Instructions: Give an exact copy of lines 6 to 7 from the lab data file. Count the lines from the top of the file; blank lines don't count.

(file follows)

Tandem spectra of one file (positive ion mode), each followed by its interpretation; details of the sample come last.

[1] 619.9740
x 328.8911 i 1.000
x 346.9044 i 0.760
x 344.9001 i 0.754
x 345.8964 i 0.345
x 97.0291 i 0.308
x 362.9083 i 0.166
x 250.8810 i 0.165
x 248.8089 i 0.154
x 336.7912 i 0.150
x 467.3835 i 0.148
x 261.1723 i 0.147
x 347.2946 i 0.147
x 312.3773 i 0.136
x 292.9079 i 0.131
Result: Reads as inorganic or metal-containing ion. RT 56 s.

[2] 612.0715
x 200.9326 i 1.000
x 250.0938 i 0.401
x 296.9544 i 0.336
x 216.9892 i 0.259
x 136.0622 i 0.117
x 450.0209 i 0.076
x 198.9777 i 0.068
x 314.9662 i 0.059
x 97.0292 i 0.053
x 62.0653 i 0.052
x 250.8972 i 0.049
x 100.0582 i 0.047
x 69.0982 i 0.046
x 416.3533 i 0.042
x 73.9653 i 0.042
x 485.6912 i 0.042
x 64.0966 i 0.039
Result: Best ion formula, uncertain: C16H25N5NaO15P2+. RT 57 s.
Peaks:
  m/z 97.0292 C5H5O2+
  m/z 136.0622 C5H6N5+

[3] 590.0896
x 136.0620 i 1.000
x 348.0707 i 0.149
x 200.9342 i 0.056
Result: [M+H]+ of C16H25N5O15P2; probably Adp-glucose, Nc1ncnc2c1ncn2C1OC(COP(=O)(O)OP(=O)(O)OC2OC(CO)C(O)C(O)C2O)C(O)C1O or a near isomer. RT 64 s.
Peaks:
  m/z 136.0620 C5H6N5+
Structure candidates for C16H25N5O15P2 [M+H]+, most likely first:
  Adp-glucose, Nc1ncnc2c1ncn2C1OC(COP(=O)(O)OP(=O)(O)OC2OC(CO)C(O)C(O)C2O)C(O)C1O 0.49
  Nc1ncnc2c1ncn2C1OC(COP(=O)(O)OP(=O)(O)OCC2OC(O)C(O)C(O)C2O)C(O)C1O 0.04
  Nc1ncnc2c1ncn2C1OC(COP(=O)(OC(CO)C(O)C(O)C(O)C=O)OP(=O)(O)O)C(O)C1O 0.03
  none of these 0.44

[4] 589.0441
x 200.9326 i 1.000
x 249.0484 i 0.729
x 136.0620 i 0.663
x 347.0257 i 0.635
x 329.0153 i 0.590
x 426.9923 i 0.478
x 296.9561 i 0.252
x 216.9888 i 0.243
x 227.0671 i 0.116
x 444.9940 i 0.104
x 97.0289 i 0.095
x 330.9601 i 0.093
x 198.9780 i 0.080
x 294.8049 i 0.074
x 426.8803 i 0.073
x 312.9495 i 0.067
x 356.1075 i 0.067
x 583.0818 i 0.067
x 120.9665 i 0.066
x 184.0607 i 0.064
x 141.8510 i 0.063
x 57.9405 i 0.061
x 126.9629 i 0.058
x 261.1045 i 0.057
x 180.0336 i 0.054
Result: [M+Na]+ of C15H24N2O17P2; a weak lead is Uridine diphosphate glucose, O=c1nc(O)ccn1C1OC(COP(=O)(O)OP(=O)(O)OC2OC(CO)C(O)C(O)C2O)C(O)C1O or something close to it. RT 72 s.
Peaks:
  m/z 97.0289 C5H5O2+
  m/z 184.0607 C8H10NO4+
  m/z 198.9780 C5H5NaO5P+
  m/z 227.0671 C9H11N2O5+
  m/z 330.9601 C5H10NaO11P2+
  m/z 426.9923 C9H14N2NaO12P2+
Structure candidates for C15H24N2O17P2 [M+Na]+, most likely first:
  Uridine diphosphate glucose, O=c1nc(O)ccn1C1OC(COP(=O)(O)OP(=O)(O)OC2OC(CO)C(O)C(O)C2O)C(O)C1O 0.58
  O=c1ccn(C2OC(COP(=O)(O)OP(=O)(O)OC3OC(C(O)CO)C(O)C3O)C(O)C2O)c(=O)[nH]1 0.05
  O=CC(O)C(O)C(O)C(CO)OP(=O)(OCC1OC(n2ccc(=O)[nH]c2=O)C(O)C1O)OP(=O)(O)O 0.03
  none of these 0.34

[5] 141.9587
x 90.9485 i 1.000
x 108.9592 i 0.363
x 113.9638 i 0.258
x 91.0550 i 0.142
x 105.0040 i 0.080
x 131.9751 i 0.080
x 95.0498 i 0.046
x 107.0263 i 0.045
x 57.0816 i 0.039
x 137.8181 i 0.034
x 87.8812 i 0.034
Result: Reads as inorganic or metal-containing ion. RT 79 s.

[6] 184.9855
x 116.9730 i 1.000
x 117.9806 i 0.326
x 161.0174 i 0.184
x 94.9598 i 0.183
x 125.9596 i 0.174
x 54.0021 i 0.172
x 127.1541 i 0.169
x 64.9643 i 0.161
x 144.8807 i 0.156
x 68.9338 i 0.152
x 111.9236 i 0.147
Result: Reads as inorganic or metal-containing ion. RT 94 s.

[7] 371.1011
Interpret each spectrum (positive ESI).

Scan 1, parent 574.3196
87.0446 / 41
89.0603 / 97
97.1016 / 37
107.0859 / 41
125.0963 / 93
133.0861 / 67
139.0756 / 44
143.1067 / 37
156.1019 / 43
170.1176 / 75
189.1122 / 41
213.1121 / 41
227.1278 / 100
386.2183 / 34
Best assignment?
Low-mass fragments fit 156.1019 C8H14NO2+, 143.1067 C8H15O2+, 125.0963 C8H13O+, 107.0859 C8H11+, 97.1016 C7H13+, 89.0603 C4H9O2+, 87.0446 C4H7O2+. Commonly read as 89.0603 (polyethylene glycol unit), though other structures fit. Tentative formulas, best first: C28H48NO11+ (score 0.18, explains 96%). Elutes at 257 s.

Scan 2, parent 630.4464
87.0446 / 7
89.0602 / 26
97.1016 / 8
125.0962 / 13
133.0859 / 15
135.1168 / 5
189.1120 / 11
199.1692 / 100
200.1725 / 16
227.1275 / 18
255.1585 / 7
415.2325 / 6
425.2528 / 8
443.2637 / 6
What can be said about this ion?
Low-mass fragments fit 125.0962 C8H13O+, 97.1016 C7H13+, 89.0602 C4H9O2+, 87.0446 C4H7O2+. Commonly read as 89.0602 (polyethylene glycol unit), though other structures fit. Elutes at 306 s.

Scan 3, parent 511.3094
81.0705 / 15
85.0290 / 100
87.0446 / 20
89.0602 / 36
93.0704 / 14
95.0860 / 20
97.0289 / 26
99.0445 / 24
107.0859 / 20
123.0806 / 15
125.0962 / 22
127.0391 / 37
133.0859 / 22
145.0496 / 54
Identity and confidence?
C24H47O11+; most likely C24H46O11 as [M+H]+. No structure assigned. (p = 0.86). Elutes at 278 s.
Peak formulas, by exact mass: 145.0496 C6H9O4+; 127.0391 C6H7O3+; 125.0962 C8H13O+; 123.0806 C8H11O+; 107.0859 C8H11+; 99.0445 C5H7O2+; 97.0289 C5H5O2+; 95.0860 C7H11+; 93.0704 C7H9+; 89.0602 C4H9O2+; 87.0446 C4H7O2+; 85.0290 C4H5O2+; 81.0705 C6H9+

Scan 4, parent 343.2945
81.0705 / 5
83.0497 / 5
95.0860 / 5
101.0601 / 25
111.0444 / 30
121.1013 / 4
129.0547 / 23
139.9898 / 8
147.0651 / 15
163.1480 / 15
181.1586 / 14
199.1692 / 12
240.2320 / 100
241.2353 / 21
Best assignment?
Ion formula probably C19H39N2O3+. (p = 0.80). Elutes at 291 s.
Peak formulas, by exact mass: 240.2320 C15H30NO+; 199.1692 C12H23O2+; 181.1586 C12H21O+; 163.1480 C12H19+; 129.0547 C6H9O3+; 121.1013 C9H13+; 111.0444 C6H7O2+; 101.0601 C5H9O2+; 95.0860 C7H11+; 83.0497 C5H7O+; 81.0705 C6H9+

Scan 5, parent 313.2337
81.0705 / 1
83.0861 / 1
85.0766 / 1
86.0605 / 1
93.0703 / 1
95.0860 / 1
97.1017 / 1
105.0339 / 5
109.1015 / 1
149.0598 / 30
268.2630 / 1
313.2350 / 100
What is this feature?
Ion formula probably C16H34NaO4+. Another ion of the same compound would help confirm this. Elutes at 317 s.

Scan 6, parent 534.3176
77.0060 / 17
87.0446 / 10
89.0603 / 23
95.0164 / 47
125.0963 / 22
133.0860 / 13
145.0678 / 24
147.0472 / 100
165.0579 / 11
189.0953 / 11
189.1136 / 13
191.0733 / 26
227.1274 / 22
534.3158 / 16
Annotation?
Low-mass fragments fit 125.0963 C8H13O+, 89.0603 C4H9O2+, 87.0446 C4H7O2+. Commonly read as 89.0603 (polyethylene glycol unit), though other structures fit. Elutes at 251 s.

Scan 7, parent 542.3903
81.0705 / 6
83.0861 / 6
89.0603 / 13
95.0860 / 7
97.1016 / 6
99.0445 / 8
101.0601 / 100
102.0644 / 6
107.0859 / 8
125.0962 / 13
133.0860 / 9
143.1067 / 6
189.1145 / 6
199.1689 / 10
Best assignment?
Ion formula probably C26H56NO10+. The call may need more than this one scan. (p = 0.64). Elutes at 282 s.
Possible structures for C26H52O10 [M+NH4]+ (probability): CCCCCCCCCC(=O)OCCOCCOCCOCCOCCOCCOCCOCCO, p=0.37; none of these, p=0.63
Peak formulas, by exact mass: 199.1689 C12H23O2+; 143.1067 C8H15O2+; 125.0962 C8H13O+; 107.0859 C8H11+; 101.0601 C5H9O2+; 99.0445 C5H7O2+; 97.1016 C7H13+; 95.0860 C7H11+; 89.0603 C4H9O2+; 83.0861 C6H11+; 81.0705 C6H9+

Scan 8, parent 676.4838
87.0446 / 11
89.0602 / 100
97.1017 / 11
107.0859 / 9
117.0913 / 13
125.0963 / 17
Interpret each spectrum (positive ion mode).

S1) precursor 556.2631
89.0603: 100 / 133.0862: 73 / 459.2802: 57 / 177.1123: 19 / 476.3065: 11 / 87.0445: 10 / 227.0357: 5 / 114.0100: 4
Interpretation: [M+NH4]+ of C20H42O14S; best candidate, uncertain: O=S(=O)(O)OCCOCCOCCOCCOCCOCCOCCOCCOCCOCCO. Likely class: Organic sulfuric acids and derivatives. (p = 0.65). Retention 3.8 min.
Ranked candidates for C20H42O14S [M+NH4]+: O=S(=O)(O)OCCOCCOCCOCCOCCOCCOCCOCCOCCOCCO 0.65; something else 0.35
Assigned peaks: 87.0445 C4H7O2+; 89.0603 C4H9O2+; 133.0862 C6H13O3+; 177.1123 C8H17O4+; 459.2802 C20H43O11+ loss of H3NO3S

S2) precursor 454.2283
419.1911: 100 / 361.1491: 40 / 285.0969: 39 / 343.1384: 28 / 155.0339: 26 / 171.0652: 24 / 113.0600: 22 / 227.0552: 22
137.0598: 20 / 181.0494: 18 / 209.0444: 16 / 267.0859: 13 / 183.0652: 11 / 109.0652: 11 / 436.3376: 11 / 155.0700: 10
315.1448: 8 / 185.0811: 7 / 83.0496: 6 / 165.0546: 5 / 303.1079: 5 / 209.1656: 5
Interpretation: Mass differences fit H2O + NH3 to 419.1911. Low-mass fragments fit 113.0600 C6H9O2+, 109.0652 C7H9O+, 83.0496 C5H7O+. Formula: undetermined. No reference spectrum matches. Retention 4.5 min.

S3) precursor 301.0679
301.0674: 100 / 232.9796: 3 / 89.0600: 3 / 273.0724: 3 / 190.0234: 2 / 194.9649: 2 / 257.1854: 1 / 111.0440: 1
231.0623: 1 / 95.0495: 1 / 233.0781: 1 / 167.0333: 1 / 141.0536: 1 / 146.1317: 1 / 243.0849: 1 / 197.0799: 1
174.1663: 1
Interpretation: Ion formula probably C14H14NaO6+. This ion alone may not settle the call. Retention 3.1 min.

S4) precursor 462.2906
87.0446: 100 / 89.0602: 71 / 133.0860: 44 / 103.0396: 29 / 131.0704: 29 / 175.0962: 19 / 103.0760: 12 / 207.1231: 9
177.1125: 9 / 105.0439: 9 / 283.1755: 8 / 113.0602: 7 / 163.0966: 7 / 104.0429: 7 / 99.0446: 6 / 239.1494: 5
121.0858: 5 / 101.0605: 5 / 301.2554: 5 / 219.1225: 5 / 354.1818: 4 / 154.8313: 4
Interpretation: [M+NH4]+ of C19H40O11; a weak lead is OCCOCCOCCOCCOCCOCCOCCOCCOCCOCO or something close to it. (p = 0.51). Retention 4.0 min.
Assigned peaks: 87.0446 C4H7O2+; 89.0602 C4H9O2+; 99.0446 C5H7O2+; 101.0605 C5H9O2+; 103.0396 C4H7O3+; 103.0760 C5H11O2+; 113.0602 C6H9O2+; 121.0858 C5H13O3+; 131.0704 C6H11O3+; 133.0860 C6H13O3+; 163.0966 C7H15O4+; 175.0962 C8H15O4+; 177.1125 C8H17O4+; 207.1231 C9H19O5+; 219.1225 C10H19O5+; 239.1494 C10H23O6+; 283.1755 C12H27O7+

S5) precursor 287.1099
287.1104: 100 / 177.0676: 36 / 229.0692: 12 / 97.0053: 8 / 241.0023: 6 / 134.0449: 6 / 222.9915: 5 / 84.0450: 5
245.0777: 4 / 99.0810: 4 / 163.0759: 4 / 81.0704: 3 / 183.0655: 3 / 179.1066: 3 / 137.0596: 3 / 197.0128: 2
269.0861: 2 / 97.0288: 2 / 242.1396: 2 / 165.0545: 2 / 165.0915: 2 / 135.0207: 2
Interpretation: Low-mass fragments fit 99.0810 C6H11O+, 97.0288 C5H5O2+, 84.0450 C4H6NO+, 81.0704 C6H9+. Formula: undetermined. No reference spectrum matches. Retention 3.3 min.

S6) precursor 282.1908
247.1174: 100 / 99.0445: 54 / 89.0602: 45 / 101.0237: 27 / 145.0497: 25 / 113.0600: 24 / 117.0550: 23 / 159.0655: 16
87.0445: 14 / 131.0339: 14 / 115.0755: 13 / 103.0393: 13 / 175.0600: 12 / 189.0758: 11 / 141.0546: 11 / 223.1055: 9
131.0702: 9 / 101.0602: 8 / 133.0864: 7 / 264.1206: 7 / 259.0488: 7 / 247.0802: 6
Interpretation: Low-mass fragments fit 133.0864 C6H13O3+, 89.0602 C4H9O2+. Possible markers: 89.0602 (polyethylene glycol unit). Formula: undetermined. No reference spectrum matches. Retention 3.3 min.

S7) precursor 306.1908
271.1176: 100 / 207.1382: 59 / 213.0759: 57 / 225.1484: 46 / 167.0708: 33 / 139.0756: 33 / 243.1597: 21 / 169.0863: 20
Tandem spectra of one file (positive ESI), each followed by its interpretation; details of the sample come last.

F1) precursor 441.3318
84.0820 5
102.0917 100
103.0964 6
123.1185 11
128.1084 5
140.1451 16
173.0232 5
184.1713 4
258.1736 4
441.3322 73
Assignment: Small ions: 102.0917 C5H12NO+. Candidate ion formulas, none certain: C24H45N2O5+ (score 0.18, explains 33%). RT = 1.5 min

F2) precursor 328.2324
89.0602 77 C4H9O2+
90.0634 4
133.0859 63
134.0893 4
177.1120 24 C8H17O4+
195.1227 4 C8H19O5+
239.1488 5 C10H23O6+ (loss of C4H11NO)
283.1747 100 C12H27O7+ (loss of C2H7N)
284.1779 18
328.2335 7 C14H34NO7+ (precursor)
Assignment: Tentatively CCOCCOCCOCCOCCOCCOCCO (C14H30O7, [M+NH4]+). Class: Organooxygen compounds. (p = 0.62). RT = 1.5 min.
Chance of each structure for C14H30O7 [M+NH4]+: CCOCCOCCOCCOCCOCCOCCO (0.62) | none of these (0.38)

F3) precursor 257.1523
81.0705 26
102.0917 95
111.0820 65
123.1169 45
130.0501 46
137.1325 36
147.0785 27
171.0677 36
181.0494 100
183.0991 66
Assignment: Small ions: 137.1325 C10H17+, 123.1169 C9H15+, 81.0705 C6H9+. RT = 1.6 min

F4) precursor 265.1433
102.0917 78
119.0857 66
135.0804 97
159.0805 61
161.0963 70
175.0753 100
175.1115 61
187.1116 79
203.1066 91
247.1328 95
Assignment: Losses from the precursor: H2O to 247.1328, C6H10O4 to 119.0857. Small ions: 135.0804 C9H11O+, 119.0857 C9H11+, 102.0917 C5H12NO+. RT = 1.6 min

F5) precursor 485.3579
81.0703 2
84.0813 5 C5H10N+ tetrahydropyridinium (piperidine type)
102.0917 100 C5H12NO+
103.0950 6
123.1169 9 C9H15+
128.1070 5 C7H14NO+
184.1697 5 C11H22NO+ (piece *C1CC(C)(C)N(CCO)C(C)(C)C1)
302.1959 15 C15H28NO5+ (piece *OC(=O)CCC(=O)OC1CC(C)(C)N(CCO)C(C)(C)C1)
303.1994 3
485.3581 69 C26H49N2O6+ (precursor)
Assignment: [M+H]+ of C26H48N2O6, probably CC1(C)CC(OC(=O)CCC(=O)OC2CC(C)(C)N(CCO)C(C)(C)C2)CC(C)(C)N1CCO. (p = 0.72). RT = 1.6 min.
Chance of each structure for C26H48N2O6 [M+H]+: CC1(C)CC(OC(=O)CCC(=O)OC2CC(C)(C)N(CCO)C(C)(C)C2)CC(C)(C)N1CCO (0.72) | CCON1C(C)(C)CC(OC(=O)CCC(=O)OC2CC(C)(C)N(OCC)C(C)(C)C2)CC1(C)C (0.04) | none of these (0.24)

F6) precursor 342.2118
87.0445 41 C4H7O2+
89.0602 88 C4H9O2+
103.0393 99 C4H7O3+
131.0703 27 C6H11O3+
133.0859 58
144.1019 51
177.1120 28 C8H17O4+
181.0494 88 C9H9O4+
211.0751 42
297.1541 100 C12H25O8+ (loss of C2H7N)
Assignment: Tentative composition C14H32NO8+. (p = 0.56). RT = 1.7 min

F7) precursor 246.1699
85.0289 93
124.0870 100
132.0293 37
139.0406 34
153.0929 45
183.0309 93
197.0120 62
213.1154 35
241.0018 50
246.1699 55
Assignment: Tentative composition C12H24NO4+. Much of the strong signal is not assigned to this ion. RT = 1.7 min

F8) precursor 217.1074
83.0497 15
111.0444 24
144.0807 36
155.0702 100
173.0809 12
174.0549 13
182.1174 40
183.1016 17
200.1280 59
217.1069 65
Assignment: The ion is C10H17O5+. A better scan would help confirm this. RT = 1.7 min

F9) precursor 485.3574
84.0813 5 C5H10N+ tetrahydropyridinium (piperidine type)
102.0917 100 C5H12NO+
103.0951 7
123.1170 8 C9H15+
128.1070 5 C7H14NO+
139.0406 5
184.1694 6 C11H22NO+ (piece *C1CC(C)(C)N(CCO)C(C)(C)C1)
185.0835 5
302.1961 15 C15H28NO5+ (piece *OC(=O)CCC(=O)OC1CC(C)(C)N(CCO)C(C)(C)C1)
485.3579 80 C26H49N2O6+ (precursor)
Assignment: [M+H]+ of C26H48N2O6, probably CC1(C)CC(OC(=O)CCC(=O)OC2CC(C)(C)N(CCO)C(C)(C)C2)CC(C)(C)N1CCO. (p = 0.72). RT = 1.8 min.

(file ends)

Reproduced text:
x 345.8964 i 0.345
x 97.0291 i 0.308